VACOUVER, B.C. - When Luca Patuelli propelled himself on his crutches into the cavernous and sold-out stadium, he was, from the vantage of many people in the seats, tiny and disabled.

But when the pulsing beat throbbed into music at the opening ceremonies for the Paralympic Games, Patuelli's centre-stage platform rose and he became a larger-than-life figure, transcending his worlds of break-dancing and positive messaging about life with a disability.

He was just good. Really good.

"The guy's insane," mutters the videographer who filmed Patuelli's performance and posted it on YouTube.

Patuelli, whose stage name is Lazylegz, hoists his body up on his crutches, using them like a gymnast's rings to do handstands. He swings his legs in unison, drops the crutches while he's in the air and lands in a somersault, rounding the move off with pushups, with his body, legs and feet suspended parallel above the ground, his arms doing all the work.

He spins on his elbow, the rest of his body hovering. He stands on his head and moves his legs to the beat.

Any suggestion that Patuelli might be somehow diminished by the lack of fully co-operative legs was completely forgotten by those at the opening ceremonies who watched as the breakdancer took the centre of a hip-hop dance troupe.

Mission accomplished, he says.

"I guess I've learned that when people see me dance, that I'm out there having fun, my crutches are used as an extension of my arms, they're not used because I need them," Patuelli said in a weekend interview with The Canadian Press, the rush of the Friday concert still in his voice.

"Yeah, I need them, but what people might see as a disadvantage, I use as an advantage."

The 25-year-old Montrealer was born with arthrogyrposis, a muscle disorder that affects his legs.

He was put on crutches at age three, "dragging my body around using my upper body to pick myself up and walk."

At age eight, he was diagnosed with severe scoliosis, curving his spine.

In one of 16 surgeries, eight of his vertebrae were fused and titanium rods inserted.

But he spent his childhood swimming, diving, skiing and especially skateboarding. He skated on his knees and was good enough to get a sponsor from a local company in Bethesda, Md., where he spent much of his youngest years.

"My dream was to become a professional skateboarder," he said.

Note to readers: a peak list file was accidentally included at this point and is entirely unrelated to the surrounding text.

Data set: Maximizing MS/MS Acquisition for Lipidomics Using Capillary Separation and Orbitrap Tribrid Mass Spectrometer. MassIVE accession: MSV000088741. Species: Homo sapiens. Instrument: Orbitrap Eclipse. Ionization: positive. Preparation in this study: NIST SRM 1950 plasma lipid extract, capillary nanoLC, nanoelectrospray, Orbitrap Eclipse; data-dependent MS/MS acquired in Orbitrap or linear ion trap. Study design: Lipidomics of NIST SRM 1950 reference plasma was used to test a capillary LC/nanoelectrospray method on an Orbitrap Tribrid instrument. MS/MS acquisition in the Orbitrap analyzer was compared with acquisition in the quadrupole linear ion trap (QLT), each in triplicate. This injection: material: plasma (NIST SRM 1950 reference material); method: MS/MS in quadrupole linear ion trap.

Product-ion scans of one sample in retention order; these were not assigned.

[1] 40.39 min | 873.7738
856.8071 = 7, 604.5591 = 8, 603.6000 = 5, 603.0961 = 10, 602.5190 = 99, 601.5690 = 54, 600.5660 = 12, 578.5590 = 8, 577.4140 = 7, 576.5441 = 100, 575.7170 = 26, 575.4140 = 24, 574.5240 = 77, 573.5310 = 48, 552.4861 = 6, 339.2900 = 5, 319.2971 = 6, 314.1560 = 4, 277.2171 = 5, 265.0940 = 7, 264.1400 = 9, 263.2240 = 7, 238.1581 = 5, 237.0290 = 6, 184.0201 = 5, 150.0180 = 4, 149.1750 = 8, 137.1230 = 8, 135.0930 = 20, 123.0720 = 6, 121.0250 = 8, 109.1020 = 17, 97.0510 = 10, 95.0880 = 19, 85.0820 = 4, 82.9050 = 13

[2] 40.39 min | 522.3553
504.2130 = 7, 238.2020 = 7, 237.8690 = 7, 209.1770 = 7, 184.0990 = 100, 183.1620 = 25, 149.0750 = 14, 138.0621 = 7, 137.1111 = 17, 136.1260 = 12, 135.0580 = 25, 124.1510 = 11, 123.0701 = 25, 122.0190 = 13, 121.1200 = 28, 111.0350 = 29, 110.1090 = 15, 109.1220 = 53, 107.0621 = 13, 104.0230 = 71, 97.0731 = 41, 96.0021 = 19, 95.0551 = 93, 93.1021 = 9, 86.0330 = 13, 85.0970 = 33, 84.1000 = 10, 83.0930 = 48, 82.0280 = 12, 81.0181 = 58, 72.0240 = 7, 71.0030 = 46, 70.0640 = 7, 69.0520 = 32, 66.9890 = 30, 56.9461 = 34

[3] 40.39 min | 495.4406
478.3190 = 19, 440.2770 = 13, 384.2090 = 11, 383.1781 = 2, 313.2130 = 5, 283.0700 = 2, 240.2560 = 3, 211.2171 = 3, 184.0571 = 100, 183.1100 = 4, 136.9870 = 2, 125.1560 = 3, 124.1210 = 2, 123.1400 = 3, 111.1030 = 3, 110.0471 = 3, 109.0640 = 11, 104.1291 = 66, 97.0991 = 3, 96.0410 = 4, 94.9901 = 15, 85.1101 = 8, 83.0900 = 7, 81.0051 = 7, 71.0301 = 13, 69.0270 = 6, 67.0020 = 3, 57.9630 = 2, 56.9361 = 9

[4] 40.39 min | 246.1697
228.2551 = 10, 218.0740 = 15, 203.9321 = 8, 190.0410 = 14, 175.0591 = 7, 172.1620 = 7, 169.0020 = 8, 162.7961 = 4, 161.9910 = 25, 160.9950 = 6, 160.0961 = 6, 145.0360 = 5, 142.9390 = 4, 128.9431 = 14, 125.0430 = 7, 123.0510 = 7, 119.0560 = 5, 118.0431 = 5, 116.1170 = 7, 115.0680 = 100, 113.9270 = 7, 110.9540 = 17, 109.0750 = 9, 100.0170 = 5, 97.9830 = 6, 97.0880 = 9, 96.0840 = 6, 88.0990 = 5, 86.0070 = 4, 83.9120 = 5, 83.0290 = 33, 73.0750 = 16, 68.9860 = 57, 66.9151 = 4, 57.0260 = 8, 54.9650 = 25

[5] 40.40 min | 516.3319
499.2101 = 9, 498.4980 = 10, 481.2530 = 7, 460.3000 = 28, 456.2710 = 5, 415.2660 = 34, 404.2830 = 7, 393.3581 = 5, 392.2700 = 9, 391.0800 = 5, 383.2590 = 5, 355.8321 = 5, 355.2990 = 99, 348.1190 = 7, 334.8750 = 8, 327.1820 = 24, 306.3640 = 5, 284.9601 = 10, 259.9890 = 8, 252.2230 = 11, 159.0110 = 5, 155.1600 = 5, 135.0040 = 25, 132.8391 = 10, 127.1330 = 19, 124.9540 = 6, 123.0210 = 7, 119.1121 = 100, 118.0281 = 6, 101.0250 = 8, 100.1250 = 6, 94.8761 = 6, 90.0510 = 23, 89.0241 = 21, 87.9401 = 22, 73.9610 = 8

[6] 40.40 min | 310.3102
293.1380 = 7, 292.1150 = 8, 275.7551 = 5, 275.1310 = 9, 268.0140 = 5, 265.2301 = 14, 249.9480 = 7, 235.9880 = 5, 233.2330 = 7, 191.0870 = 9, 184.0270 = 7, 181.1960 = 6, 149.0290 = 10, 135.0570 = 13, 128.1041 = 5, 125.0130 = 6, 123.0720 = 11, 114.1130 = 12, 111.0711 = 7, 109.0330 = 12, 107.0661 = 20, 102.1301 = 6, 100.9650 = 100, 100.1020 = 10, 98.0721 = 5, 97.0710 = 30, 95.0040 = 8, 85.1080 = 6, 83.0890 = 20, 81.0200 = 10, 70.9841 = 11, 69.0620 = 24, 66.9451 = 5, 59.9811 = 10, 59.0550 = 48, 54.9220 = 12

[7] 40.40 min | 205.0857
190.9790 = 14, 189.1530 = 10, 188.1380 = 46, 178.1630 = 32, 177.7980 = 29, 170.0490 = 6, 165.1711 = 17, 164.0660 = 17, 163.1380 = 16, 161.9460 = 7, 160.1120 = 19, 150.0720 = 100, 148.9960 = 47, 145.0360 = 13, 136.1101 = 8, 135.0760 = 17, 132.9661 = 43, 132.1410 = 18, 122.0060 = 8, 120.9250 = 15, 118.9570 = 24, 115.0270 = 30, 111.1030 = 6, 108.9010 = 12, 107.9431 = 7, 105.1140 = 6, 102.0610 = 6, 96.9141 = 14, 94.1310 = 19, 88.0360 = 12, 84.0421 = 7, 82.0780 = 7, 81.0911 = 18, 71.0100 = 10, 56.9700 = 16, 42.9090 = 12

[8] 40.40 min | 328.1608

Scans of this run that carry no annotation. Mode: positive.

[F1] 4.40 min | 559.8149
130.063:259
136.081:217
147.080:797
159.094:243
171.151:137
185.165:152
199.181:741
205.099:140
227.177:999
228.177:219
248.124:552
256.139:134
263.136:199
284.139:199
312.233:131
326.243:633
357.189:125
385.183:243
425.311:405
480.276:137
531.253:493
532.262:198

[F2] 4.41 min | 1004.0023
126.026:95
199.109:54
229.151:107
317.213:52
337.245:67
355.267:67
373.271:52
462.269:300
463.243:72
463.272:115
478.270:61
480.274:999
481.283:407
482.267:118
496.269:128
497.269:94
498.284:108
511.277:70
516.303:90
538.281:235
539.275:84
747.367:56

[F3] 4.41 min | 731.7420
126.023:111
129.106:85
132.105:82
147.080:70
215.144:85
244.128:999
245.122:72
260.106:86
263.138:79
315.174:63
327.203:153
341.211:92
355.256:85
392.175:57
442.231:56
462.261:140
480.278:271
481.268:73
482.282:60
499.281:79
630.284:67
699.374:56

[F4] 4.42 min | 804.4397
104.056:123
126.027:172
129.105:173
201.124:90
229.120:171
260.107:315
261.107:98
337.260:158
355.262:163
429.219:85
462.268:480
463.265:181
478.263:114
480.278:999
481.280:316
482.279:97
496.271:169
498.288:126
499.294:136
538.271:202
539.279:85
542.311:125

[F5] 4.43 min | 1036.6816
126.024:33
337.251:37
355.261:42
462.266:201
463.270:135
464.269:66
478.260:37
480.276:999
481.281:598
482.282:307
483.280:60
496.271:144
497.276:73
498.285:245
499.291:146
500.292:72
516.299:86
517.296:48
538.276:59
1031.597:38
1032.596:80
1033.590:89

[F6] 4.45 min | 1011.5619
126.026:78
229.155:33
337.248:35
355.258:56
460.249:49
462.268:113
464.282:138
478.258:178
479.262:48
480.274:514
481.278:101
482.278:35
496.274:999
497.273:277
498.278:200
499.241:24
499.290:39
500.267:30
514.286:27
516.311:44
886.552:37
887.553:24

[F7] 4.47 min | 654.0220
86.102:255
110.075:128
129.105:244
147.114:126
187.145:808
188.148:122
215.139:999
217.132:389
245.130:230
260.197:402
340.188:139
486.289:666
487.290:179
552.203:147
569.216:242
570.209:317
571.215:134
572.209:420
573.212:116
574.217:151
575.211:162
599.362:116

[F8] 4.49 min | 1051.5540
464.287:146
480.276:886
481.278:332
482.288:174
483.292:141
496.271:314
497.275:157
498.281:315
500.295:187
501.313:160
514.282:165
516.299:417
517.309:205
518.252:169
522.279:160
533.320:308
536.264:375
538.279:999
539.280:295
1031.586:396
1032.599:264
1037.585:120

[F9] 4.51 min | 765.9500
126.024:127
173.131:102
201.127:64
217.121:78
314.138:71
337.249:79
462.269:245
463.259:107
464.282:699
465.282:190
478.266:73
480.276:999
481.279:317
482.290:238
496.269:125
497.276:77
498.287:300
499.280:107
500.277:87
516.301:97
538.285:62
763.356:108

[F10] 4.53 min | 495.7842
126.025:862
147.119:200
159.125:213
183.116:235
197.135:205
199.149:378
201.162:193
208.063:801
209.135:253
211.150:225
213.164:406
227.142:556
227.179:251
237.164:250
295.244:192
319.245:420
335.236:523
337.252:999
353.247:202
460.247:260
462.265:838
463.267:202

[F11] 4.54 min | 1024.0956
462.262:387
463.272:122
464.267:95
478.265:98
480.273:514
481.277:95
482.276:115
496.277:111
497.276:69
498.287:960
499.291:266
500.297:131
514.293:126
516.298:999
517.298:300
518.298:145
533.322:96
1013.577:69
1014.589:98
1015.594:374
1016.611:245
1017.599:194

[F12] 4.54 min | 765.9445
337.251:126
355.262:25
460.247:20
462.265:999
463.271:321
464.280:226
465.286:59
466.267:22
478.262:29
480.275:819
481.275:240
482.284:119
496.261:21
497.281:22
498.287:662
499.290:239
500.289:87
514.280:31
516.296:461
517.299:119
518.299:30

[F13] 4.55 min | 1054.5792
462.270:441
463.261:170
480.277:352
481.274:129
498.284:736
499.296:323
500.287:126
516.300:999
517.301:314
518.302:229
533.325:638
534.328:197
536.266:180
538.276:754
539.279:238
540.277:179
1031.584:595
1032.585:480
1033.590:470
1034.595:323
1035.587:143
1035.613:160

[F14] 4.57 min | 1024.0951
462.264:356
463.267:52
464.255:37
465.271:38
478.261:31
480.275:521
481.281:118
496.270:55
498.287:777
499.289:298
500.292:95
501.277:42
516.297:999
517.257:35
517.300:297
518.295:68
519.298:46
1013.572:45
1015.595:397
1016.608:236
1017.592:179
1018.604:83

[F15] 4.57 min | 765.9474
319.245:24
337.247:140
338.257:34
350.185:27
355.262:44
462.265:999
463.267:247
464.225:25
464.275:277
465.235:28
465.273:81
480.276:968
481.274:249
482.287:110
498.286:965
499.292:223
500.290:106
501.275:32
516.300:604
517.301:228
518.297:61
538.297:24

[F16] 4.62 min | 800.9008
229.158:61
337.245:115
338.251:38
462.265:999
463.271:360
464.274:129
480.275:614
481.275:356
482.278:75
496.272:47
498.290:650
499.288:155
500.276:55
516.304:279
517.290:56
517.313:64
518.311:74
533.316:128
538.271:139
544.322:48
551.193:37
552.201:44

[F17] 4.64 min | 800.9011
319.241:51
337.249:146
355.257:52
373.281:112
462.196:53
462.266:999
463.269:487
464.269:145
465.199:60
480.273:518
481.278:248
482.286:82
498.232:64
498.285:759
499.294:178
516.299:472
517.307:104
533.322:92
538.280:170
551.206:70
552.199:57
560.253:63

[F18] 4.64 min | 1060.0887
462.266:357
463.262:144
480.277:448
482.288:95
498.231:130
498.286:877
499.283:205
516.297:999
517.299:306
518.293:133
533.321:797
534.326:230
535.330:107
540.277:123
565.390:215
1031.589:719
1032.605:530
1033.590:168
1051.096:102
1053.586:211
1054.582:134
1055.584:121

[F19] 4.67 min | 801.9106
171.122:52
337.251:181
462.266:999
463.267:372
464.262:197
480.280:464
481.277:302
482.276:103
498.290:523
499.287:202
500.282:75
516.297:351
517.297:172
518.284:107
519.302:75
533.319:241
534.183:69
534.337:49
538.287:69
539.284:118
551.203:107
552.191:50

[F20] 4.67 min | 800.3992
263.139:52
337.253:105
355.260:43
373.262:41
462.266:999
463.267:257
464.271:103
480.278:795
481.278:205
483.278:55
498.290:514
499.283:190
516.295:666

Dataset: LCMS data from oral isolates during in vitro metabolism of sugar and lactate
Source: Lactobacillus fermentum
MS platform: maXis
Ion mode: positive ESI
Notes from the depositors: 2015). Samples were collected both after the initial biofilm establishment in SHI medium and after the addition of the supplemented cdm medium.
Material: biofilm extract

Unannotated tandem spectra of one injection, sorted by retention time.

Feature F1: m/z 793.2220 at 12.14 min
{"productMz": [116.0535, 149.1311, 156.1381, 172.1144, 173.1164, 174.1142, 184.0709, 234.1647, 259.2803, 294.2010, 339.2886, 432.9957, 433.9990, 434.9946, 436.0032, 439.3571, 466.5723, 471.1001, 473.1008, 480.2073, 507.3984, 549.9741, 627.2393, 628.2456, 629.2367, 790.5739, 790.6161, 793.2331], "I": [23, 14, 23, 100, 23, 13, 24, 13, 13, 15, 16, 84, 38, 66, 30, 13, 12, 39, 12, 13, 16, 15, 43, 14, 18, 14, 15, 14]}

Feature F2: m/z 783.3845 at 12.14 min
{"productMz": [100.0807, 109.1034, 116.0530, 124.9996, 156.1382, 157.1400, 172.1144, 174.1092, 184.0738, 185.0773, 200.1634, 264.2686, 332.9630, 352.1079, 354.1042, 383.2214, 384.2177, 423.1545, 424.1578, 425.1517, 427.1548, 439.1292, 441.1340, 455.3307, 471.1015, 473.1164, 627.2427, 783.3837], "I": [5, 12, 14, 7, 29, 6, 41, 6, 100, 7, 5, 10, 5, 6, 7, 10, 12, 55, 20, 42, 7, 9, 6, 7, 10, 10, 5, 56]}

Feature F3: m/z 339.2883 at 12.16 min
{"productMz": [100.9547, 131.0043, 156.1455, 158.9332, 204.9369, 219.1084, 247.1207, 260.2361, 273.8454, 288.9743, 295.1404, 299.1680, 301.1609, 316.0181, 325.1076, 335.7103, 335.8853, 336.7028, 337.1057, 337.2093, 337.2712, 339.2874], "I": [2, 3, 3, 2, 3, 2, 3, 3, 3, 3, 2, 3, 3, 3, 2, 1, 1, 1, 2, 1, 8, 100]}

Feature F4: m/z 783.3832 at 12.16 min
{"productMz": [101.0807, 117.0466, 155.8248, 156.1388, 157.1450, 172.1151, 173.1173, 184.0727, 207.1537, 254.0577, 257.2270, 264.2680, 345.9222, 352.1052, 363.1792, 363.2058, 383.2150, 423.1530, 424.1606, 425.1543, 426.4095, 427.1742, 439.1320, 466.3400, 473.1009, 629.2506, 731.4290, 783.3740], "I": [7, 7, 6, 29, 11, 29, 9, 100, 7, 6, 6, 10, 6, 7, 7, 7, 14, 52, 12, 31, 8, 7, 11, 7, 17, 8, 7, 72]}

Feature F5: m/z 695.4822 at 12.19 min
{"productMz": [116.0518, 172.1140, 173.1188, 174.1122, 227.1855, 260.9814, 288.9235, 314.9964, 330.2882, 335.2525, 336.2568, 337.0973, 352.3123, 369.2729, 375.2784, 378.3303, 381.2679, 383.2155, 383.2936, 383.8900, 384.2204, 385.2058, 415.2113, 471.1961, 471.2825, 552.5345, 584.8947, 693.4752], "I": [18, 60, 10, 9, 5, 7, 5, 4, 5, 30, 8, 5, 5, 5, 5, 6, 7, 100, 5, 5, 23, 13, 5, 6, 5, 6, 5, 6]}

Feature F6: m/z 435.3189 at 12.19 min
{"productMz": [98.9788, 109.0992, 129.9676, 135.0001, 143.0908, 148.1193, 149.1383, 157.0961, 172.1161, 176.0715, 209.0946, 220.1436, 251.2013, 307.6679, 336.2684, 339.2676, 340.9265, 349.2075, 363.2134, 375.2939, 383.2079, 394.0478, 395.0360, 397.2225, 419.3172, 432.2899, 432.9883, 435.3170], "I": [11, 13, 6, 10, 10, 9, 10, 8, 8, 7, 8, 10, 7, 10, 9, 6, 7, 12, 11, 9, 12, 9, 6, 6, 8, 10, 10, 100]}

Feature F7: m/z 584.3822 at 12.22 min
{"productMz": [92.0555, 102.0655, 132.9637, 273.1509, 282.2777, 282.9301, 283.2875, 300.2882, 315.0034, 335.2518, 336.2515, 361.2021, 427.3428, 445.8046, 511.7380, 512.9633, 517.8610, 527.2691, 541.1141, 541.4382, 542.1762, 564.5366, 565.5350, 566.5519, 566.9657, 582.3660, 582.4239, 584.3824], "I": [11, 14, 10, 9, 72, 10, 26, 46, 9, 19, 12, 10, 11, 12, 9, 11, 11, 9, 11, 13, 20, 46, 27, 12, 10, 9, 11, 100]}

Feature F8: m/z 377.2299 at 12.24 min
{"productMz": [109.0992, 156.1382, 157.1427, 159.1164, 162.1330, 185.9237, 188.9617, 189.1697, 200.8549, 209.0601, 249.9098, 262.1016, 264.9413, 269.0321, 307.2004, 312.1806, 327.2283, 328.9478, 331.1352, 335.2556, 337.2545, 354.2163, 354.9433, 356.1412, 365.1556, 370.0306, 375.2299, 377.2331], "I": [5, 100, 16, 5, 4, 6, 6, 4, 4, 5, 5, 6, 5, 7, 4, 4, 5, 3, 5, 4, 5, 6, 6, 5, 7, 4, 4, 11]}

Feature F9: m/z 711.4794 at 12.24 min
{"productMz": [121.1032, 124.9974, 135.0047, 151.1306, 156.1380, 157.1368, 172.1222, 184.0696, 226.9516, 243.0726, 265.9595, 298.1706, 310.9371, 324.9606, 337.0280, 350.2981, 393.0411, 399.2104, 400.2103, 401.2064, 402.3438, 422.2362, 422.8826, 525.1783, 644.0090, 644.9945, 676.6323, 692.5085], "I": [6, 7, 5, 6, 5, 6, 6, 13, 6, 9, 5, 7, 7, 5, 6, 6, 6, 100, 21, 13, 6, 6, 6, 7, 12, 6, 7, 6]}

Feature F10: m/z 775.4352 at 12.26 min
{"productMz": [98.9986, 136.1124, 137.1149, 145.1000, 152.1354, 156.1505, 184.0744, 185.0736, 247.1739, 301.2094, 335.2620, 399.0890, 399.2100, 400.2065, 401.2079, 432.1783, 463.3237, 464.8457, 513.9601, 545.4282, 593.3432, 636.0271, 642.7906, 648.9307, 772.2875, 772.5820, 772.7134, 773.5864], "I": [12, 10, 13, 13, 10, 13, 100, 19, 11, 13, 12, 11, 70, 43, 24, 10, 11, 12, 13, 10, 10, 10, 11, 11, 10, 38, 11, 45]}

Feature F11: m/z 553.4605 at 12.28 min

But another surgery on his knees changed the angle of his legs to improve his ability to walk.

It messed up his skateboarding career.

"The vibratons of the board bothered my scar, my feet started dragging against the asphalt. So I didn't feel comfortable skating any more," Patuelli says.

At the time, he says he had "absolutely no clue" what breakdancing was about, but some of his skating friends urged him to try it.

"I fell in love with it the minute I started."

Patuelli carefully watched the moves of more able-bodied dancers and figured out how to adapt them to his superior upper-body strength.

"Right now, I'm learning how to fly off the crutches and land in different moves," he says.

"My personal goal at the end of this year is to land a full-front flip off my crutches onto my hands."

That and doubling the half-kilometre distance he can now walk without aid. He says after years of training his upper body, he figures its now time to train his lower body.

Last spring, he graduated from Concordia University with a degree in marketing. Part of what he's marketing is himself - he's developed a career in motivational speaking, with engagements around the world. His motto: "It's about taking the bad and making it good."

But he speaks of his art with the enthusiasm of an athlete looking for the next challenge.

Performing at the Paralympic opening ceremonies, he says, was a "dream come true."

A Vancouver fan he'd never met thought of Lazylegz as soon as he heard the Paralympics were coming to Vancouver.

The fan hunted down the ceremonies' production company and suggested Patuelli as a possible act.

It's been the biggest fulfillment of yet another of Patuelli's goals.

"I have lazy legs and I'm not shy to show it off," he says.

"What I want to prove to people is that everything is possible. We shouldn't let our insecurities get in our way."

-with a file from Tamsyn Burgmann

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